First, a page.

The multiple acts of violence committed by the Iranian security forces in the context of the “Woman, Life, Freedom” protests amount to an attack. This attack was directed at a specific subset of the civilian population of Iran who participated in the protests against the regime. The widespread nature of the violence reached every province in the country. The number of killed, injured, arrested, and disappeared sits in the tens of thousands. The pattern of abuse across the State as well as the vast use of public resources signals the systematic nature of the abuse. The public manner by which the authorities denounced and demanded local police and security to violently repress protests signals that the above acts were part of an official state policy where agents were acting under the direct order of high-ranking officials.

FFMI report holds the potential for first of its kind findings on Iran

The FFMI should have sufficient information to recognize that the widespread and systematic attack against the civilian population that took place following the death in detention of Mahsa Zhina Amini amounts to the crime against humanity and in particular of gender persecution. Staff and experts alike have received ample evidence over the past 15 months. Civil society has also consistently provided analysis of the facts. This analysis includes the joint submission to the FFMI by my own team at Human Rights Activists with the support of UpRights on the crime against humanity of gender and political persecution, 

The FFMI’s conclusions should emphasize that women, girls, and LGBTQI+ individuals perceived as not conforming with or opposing the established gender norms and discriminatory policies have been specifically targeted by the Iranian authorities, their agents, and security forces. 

Recognizing the crimes that have been committed in this way paves a real path forward, opening the door to additional international accountability mechanisms. It also assures that victims know they are seen and heard. A failure to recognize the gravity of crimes perpetrated by Iranian authorities in the context of the protests will be a grave failure for the very women and girls who have suffered for so long. 

Beyond crimes against humanity, the report should include a comprehensive section on the lack of individual accountability as well as the need for redress and ensuring that justice is achieved. While specific individuals may not be included in the forthcoming report, any potential evidence against perpetrators should be actively shared. Given the FFMI’s mandate to collect and preserve evidence with a view to cooperate with legal proceedings, the FFMI should ensure that, where possible, and where consent of victims and witnesses has been given, it cooperates with investigators, prosecutors, and relevant national jurisdictions building case files against alleged Iranian perpetrators. If the international community has any hope of seeking tangible accountability in the context of Iran, it must ensure these steps are taken. 

While the findings in the forthcoming report are crucial, the investigations must not cease –because the violence hasn’t. Member States must support the renewal of the FFMI’s mandate. Human rights organizations continue to see women, girls, LGBTQI+ individuals, and men that support them persecuted at the hands of authorities and the situation grows worse by the day. Iran’s prisons hold women for failure to comply with mandatory hijab laws; the State has expanded its authority to police physical and virtual spaces, imposing fines and harsh punishments for failure to comply; women’s rights activists are pre-emptively detained, harassed, and accused of conspiring with foreign States; the government drafts and passes legislation aimed at the repression of women in society; and individuals charged in relation to the “Woman, Life, Freedom” protests remain held in detention, with one individual, Mohammad Gobadlou, executed just last month while suffering from a mental illness. In addition, evidence continues to pour in from the events of Sep. 16 onward. Iran, while claiming to investigate internally, has held no one responsible for injuries, arbitrary detentions, sexual assaults, and torture, and with no domestic investigations, the renewal of this mandate remains the only mechanism in place to lay the groundwork for accountability.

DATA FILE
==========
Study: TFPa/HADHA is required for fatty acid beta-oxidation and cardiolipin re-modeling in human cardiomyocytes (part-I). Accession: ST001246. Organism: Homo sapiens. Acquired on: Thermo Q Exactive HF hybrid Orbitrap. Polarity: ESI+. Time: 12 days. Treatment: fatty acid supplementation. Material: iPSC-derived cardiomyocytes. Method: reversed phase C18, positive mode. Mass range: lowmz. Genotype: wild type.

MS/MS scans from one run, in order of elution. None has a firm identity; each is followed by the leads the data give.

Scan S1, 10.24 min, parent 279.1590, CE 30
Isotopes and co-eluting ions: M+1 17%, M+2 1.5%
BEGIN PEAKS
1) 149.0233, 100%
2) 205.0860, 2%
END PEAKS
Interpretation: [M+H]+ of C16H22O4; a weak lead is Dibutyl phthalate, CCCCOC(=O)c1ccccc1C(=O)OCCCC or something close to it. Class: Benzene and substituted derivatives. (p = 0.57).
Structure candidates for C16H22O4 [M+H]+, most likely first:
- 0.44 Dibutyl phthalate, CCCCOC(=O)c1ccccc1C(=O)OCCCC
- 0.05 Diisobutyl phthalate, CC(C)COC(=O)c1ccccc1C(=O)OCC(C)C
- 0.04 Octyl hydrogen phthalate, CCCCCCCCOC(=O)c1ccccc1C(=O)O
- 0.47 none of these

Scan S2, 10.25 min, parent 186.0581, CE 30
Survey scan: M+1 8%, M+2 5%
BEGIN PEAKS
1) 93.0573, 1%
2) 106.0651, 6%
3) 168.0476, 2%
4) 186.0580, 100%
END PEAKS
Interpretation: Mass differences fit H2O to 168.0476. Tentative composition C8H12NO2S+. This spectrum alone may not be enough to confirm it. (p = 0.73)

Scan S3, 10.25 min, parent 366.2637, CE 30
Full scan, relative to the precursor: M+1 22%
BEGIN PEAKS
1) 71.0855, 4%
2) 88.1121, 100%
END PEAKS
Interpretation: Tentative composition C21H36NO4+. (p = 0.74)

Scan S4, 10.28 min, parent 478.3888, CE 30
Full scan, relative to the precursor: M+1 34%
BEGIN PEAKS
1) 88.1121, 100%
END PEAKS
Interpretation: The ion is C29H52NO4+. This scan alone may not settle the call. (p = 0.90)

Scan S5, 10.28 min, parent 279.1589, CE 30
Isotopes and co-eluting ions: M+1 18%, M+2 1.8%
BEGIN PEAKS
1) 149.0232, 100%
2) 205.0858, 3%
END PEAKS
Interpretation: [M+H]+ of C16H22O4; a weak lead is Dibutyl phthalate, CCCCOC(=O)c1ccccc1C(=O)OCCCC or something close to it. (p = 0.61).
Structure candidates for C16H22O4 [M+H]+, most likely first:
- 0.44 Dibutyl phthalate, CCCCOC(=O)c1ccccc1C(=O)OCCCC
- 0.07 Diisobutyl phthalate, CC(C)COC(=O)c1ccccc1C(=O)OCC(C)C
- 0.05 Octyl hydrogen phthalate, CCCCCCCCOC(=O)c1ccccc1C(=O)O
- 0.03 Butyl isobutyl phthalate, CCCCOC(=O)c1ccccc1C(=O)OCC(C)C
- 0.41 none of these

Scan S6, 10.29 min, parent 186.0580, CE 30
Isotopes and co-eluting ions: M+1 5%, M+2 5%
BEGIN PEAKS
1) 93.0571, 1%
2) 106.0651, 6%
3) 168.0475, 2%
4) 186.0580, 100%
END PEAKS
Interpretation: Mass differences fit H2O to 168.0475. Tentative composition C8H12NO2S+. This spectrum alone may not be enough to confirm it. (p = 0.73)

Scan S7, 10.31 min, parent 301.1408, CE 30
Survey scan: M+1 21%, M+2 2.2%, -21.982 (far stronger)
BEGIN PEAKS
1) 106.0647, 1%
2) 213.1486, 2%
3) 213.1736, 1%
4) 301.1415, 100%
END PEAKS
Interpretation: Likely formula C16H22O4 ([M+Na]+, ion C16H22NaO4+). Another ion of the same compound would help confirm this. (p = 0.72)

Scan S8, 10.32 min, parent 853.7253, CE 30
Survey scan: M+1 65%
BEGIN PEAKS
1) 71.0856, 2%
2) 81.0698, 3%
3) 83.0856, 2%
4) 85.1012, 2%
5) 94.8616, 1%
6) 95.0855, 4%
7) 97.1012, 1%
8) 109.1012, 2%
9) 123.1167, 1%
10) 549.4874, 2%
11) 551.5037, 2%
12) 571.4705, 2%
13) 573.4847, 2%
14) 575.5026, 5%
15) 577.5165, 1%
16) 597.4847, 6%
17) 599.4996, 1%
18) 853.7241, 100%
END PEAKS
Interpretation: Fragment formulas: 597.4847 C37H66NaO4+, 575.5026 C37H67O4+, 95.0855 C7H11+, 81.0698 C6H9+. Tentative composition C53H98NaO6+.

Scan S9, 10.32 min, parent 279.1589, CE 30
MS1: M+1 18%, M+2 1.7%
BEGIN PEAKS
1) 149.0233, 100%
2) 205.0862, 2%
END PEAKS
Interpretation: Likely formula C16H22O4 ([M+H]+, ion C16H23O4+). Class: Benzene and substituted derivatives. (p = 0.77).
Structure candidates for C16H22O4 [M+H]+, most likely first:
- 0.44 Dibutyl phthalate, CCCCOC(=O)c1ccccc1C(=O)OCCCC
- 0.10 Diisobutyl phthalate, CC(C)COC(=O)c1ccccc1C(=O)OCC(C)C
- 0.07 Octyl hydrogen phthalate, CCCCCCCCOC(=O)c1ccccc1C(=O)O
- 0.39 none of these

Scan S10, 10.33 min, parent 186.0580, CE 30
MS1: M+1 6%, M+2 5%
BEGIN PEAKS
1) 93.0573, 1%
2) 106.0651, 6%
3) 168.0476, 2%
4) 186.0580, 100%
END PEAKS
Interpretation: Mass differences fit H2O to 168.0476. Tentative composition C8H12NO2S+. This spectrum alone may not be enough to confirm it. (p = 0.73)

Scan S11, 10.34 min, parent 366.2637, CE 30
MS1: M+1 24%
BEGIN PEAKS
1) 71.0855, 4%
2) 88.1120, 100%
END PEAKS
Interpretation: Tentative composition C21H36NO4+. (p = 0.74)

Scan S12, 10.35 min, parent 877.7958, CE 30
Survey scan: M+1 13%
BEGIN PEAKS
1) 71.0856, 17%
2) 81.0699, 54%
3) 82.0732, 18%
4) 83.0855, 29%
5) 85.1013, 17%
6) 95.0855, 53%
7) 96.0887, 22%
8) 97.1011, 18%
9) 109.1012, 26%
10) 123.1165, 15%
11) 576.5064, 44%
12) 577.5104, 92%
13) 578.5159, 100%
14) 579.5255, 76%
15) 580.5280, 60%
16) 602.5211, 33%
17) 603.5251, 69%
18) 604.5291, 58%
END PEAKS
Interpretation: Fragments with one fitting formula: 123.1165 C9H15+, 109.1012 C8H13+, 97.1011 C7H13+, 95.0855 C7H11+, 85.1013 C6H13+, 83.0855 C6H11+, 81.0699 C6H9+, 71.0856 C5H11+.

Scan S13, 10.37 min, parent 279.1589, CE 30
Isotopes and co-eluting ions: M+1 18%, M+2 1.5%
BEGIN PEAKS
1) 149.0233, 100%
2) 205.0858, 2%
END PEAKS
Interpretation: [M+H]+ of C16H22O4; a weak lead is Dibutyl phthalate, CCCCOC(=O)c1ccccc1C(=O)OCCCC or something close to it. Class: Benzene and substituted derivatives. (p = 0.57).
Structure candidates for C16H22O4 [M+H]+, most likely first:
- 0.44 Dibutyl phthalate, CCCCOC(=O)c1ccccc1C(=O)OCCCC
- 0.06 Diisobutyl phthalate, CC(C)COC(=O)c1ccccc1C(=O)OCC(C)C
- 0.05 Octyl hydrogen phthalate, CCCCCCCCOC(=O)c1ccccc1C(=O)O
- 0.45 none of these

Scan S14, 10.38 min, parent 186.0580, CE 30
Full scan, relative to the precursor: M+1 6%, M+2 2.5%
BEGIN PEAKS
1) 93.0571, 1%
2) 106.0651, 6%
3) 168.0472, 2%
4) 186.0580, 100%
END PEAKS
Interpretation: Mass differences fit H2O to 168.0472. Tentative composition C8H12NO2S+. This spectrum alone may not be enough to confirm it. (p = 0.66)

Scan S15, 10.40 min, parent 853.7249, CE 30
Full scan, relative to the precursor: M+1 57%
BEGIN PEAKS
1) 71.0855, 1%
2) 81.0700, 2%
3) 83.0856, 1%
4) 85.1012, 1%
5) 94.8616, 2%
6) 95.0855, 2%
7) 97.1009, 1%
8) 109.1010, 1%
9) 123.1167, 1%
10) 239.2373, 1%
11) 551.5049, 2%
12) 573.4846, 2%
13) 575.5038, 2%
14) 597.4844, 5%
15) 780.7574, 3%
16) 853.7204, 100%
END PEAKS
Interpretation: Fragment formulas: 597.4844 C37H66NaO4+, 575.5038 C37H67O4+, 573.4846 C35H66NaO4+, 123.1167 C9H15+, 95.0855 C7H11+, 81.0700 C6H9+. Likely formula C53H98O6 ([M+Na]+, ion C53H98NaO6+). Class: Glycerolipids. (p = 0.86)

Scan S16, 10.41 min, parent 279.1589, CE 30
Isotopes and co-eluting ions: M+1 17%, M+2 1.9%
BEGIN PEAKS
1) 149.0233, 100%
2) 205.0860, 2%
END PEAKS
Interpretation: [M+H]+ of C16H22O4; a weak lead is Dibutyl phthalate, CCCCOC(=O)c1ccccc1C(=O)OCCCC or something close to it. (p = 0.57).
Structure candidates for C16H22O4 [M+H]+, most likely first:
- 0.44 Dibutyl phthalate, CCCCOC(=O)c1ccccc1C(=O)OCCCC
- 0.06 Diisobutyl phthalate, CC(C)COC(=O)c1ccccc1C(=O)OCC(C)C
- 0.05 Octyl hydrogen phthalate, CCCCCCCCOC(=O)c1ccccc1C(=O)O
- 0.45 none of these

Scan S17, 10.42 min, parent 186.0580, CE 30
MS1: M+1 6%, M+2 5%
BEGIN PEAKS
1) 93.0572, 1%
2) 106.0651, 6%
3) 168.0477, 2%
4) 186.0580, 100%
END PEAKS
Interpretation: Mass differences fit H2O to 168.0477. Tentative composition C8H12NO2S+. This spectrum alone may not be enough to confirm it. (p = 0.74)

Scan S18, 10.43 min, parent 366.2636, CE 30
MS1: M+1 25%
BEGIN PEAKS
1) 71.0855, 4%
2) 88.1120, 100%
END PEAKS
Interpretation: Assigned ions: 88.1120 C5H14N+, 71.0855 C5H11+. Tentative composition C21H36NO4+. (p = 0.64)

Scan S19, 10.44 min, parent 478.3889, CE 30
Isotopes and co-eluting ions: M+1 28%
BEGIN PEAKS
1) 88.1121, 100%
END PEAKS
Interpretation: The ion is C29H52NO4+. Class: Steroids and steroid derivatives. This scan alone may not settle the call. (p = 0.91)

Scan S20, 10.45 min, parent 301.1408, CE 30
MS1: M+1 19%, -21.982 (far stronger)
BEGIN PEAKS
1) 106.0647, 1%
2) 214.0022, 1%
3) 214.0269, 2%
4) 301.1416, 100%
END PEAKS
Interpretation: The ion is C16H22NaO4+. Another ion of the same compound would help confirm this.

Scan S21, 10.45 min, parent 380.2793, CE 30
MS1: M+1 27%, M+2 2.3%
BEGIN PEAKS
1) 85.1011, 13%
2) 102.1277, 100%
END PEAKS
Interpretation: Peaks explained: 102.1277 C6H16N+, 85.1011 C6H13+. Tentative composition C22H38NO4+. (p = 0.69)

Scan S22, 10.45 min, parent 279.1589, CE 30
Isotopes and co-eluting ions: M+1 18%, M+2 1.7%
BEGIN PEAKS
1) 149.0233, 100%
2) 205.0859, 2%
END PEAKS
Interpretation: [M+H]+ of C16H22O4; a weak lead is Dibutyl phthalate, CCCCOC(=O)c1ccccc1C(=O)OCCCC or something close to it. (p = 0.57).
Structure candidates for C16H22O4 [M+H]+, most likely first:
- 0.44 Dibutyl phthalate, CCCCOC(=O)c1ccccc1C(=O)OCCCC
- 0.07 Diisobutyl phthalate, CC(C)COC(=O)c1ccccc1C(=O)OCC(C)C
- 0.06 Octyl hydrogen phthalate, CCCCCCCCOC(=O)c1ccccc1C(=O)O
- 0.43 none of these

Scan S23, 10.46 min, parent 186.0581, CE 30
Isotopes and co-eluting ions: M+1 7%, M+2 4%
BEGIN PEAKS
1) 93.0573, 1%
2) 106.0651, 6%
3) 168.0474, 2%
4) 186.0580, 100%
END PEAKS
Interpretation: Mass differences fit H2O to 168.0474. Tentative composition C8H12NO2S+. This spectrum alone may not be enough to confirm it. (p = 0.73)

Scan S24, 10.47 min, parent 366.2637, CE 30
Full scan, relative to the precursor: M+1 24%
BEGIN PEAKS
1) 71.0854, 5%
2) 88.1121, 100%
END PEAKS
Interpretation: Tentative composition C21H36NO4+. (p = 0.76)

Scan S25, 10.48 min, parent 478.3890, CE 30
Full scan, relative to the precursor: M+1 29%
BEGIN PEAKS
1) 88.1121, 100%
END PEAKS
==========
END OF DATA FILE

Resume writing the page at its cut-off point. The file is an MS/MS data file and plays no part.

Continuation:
The U.N. Special Rapporteur on the Islamic Republic of Iran

Member States must also support the renewal of the mandate of the U.N. Special Rapporteur on the Situation of Human Rights in Iran. This critical mandate ensures there is continued reporting of widespread and systemic rights violations occurring within the country. These violations span far beyond the narrow mandate of the FFMI and the renewal of the mandate ensures that the repression of minorities; violations of labor rights, freedom of expression and political freedoms, violations of the the right to life, including via imposition of the death penalty (including on juvenile offenders), and the right to freedom of religion; and torture and inhumane treatment and punishments, among others, are adequately documented and archived.

Given the overwhelming evidence, the FFMI must find that the crime against humanity of gender persecution has been committed in Iran. Member States must actively support and renew the mandates of the FFMI and the UNSR on Iran, and the world must demonstrate that it will continue to seek justice for victims despite the regime’s ongoing attempts to silence them.

IMAGE: Women chant slogans and hold up signs depicting the image of 22-year-old Mahsa Amini, who died while in the custody of Iranian authorities, during a demonstration denouncing her death by Iraqi and Iranian Kurds outside the UN offices in Arbil, the capital of Iraq’s autonomous Kurdistan region, on September 24, 2022. (Photo by SAFIN HAMID/AFP via Getty Images)